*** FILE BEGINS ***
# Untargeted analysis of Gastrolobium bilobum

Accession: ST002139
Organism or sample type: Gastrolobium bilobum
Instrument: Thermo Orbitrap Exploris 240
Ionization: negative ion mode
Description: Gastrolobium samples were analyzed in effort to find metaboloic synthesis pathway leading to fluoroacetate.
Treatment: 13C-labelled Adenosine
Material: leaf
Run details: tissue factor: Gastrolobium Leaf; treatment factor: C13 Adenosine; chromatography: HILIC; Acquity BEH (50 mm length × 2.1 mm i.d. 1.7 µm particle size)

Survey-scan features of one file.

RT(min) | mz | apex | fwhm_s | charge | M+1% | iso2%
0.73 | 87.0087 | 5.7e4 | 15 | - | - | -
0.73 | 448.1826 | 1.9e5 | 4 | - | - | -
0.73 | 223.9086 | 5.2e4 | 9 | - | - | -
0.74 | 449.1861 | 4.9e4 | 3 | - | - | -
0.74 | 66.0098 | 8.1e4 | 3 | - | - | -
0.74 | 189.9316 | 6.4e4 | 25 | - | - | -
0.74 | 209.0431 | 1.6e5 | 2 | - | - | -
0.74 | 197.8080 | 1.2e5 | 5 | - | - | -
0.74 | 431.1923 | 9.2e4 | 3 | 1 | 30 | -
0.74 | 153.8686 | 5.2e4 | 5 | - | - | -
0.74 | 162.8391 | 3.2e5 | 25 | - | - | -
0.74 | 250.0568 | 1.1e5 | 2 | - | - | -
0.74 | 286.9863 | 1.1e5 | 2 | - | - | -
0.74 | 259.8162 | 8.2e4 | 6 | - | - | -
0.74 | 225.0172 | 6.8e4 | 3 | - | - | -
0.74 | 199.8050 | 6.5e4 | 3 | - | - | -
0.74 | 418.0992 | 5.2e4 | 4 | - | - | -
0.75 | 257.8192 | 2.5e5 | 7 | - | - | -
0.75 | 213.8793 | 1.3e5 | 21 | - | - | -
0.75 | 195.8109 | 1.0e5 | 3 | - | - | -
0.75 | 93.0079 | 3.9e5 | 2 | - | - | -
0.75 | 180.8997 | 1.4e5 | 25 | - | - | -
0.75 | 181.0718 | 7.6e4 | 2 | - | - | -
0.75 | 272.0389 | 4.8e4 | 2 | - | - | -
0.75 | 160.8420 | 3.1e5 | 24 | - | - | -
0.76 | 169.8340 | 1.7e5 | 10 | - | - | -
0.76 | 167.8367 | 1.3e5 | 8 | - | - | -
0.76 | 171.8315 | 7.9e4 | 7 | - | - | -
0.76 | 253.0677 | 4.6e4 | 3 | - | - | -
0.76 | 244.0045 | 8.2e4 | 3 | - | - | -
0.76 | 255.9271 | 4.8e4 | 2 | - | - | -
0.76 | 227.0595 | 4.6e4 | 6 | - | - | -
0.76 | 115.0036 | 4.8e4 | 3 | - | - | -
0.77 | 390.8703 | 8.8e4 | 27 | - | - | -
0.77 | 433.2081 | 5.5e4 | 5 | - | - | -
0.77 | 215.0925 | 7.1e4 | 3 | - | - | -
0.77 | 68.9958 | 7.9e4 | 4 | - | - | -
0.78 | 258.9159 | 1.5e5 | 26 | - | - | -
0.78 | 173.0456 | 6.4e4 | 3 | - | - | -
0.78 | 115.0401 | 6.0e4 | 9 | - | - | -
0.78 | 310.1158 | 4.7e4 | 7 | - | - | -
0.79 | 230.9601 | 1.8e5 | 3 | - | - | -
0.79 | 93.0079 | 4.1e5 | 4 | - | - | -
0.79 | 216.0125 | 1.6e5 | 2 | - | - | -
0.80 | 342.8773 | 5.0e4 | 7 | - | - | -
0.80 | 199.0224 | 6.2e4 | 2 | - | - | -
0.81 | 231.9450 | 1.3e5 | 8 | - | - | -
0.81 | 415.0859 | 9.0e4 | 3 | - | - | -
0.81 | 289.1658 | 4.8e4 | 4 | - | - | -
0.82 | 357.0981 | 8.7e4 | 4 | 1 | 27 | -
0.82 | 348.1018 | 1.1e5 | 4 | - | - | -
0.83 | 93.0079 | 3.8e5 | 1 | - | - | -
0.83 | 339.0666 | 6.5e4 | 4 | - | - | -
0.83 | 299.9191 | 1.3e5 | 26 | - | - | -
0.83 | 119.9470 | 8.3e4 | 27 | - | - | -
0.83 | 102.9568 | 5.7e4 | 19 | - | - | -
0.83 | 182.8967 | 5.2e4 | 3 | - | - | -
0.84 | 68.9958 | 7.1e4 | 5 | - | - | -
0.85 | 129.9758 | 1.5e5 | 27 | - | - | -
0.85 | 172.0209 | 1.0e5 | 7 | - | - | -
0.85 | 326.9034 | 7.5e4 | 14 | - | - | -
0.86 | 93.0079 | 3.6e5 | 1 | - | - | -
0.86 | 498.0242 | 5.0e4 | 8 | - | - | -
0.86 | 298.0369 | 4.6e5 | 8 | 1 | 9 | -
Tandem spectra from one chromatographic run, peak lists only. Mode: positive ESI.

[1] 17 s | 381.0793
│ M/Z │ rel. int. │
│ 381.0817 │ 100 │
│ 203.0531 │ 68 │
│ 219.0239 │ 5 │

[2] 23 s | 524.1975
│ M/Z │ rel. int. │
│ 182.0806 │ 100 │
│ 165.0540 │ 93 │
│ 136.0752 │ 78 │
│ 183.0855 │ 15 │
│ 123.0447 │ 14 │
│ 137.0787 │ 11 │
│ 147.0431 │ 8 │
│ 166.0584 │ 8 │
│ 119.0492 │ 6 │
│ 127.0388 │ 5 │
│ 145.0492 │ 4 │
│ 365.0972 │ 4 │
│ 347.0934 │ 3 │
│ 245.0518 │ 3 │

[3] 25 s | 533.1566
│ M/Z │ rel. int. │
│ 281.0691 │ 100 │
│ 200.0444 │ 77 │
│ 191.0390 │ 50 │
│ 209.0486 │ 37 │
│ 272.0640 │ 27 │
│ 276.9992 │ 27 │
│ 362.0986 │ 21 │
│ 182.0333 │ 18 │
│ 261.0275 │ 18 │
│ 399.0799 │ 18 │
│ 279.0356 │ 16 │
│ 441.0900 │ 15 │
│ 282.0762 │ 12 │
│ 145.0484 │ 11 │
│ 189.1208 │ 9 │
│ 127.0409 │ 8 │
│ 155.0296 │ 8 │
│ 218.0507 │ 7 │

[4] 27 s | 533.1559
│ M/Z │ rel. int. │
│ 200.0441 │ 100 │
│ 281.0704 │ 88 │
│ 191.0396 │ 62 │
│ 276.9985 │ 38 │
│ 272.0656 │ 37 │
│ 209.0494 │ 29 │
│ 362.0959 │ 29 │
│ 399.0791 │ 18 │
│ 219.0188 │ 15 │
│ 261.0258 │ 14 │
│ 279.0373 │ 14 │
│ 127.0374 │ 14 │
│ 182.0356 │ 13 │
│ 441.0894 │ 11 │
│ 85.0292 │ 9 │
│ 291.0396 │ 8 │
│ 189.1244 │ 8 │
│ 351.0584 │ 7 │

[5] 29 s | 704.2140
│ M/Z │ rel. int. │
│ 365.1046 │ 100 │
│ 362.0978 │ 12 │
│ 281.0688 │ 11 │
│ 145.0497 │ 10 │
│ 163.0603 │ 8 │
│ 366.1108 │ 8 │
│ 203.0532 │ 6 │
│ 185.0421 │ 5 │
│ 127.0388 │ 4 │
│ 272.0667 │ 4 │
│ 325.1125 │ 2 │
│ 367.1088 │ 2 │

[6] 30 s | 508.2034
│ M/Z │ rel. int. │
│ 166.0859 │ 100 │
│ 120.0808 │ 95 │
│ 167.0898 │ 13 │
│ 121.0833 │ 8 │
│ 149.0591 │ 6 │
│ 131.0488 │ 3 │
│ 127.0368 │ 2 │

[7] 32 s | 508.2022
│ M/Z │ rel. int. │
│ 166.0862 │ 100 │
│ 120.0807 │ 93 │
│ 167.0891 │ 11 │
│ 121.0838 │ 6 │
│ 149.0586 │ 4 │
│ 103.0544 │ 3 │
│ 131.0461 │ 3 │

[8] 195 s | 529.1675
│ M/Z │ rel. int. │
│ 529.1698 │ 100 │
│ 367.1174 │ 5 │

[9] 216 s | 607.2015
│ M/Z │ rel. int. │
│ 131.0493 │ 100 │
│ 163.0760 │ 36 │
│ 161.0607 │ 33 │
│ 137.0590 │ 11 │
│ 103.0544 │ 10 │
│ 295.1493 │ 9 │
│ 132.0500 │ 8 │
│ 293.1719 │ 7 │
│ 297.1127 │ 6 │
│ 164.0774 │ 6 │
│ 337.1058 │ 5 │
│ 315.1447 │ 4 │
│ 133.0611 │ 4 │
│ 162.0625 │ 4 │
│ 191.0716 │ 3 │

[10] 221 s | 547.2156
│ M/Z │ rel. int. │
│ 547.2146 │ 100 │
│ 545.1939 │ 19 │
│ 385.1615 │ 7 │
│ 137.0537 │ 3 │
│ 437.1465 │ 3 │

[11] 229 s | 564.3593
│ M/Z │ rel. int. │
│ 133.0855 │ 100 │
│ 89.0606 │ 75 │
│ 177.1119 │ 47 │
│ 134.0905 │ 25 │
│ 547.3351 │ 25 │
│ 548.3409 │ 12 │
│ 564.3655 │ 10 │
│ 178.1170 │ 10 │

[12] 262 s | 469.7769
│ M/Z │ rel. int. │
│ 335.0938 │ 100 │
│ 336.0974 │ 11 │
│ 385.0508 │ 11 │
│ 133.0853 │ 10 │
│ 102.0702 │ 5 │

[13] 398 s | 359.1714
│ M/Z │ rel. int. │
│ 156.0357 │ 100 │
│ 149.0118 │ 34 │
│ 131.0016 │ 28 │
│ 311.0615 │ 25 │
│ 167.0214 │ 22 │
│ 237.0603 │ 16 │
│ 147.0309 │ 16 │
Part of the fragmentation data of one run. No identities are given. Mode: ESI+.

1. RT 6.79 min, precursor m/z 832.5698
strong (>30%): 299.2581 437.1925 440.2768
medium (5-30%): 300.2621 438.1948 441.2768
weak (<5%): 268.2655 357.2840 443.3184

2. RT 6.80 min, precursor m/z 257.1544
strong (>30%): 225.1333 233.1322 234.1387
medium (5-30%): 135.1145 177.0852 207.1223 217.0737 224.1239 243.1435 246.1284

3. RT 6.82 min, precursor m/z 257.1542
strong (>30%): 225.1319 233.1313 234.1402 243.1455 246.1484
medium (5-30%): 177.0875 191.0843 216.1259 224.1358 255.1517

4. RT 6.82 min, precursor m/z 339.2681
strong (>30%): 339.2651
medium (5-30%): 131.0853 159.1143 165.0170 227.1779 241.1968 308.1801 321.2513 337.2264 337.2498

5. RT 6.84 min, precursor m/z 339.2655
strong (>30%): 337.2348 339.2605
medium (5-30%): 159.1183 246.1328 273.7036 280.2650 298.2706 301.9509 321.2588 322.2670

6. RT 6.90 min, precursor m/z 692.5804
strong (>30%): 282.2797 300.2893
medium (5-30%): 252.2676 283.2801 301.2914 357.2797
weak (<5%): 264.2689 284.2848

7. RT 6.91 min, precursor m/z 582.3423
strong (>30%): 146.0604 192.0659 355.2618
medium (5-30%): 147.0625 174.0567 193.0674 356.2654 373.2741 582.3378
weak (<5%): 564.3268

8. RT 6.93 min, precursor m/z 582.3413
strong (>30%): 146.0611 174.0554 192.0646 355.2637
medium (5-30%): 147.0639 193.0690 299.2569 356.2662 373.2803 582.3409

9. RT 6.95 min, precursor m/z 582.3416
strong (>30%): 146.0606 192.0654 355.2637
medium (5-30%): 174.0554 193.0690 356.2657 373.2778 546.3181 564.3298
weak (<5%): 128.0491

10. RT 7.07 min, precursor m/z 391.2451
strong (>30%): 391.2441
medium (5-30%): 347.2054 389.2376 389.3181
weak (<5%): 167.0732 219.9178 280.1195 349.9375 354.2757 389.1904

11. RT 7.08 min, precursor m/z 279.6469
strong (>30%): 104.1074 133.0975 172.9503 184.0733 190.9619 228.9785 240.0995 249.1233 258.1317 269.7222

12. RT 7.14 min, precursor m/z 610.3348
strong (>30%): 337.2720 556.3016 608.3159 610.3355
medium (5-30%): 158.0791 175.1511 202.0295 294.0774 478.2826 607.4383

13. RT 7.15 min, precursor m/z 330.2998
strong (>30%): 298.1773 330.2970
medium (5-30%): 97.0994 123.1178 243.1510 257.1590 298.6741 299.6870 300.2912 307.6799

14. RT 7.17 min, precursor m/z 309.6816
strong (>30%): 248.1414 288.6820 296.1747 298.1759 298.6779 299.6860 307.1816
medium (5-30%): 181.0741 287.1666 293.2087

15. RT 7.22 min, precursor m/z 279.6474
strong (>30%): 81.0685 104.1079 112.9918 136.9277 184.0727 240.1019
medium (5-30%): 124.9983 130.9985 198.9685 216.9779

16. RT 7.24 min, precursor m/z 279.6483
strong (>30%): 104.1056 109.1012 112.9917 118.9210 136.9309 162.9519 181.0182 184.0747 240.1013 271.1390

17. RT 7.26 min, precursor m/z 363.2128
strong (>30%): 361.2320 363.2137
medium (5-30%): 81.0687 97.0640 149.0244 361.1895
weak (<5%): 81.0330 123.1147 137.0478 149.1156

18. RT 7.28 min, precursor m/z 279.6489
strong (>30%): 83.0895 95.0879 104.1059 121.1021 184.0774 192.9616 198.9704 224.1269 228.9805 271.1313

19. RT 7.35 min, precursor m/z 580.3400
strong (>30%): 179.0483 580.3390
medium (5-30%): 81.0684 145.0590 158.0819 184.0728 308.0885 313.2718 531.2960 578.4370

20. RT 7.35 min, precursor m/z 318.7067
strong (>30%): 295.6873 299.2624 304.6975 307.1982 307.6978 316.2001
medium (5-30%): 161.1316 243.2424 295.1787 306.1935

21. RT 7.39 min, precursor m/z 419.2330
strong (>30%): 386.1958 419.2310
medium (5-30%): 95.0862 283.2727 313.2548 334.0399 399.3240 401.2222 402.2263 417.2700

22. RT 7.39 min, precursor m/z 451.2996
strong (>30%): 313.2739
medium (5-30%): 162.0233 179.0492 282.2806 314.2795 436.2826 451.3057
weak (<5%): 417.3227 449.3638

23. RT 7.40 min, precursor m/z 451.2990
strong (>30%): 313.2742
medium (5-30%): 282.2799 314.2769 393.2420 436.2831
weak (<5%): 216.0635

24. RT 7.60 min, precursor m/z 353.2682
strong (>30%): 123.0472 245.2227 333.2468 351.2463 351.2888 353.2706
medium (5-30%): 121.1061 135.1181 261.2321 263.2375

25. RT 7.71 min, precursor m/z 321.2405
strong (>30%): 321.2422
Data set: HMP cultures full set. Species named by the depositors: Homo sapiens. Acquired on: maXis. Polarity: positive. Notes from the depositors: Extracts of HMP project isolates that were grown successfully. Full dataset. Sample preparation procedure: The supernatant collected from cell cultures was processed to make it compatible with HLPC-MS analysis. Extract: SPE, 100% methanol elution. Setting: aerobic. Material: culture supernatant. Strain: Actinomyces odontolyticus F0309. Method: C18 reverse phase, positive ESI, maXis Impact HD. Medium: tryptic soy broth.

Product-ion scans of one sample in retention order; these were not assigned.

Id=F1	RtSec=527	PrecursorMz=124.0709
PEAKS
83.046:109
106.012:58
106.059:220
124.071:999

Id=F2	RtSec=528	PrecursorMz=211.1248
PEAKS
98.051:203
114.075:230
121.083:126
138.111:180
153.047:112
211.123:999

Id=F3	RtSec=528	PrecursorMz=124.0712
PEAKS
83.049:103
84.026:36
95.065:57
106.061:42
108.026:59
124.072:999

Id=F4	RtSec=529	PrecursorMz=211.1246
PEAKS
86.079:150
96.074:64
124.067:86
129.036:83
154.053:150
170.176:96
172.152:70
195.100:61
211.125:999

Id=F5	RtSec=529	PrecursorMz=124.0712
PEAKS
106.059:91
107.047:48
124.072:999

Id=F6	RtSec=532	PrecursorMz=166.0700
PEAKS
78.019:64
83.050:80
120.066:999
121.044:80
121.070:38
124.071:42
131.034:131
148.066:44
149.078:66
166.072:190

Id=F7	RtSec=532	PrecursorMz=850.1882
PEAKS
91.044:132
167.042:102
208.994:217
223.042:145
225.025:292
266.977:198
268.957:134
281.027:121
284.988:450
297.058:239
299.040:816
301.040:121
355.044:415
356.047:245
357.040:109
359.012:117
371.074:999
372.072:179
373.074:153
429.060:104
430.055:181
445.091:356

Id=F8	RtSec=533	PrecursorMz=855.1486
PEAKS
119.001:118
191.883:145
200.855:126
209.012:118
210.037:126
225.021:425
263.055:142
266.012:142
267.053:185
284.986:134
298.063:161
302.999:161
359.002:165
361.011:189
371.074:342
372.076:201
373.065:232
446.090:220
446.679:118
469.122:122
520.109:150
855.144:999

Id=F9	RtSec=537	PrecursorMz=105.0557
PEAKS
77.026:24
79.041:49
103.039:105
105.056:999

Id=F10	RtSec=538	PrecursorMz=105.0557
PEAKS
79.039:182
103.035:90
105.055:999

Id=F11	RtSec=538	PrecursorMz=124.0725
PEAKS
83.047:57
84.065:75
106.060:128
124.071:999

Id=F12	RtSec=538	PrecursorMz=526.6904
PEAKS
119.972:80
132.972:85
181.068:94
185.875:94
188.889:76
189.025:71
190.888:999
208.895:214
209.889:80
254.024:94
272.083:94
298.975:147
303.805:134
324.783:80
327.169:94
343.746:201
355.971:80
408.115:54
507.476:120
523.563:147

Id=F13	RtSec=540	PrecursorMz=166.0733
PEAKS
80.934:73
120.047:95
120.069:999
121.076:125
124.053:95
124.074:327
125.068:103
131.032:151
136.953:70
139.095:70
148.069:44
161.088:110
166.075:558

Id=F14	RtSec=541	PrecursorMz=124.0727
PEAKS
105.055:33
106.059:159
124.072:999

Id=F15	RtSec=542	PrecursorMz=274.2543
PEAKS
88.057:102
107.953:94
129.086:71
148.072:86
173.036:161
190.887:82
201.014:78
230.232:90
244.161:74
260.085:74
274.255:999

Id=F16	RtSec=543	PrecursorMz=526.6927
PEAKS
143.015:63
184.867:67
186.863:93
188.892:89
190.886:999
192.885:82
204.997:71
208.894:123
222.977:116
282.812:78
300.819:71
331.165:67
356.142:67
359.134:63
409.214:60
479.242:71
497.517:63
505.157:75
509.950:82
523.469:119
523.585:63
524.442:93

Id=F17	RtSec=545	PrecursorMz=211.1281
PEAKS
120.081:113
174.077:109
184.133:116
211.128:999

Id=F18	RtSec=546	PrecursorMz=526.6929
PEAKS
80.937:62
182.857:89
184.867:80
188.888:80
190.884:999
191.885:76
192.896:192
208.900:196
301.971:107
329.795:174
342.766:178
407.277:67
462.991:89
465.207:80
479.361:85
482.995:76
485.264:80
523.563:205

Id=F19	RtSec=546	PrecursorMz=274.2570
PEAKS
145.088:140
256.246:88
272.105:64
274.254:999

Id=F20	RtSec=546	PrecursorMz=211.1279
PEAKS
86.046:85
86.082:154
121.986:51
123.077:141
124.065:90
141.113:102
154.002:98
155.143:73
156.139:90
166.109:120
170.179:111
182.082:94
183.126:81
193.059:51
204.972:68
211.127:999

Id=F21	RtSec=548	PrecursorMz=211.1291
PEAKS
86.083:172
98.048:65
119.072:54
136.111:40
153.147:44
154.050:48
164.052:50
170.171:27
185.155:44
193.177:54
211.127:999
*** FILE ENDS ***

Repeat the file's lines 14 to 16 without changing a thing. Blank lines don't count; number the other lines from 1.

0.73 | 223.9086 | 5.2e4 | 9 | - | - | -
0.74 | 449.1861 | 4.9e4 | 3 | - | - | -
0.74 | 66.0098 | 8.1e4 | 3 | - | - | -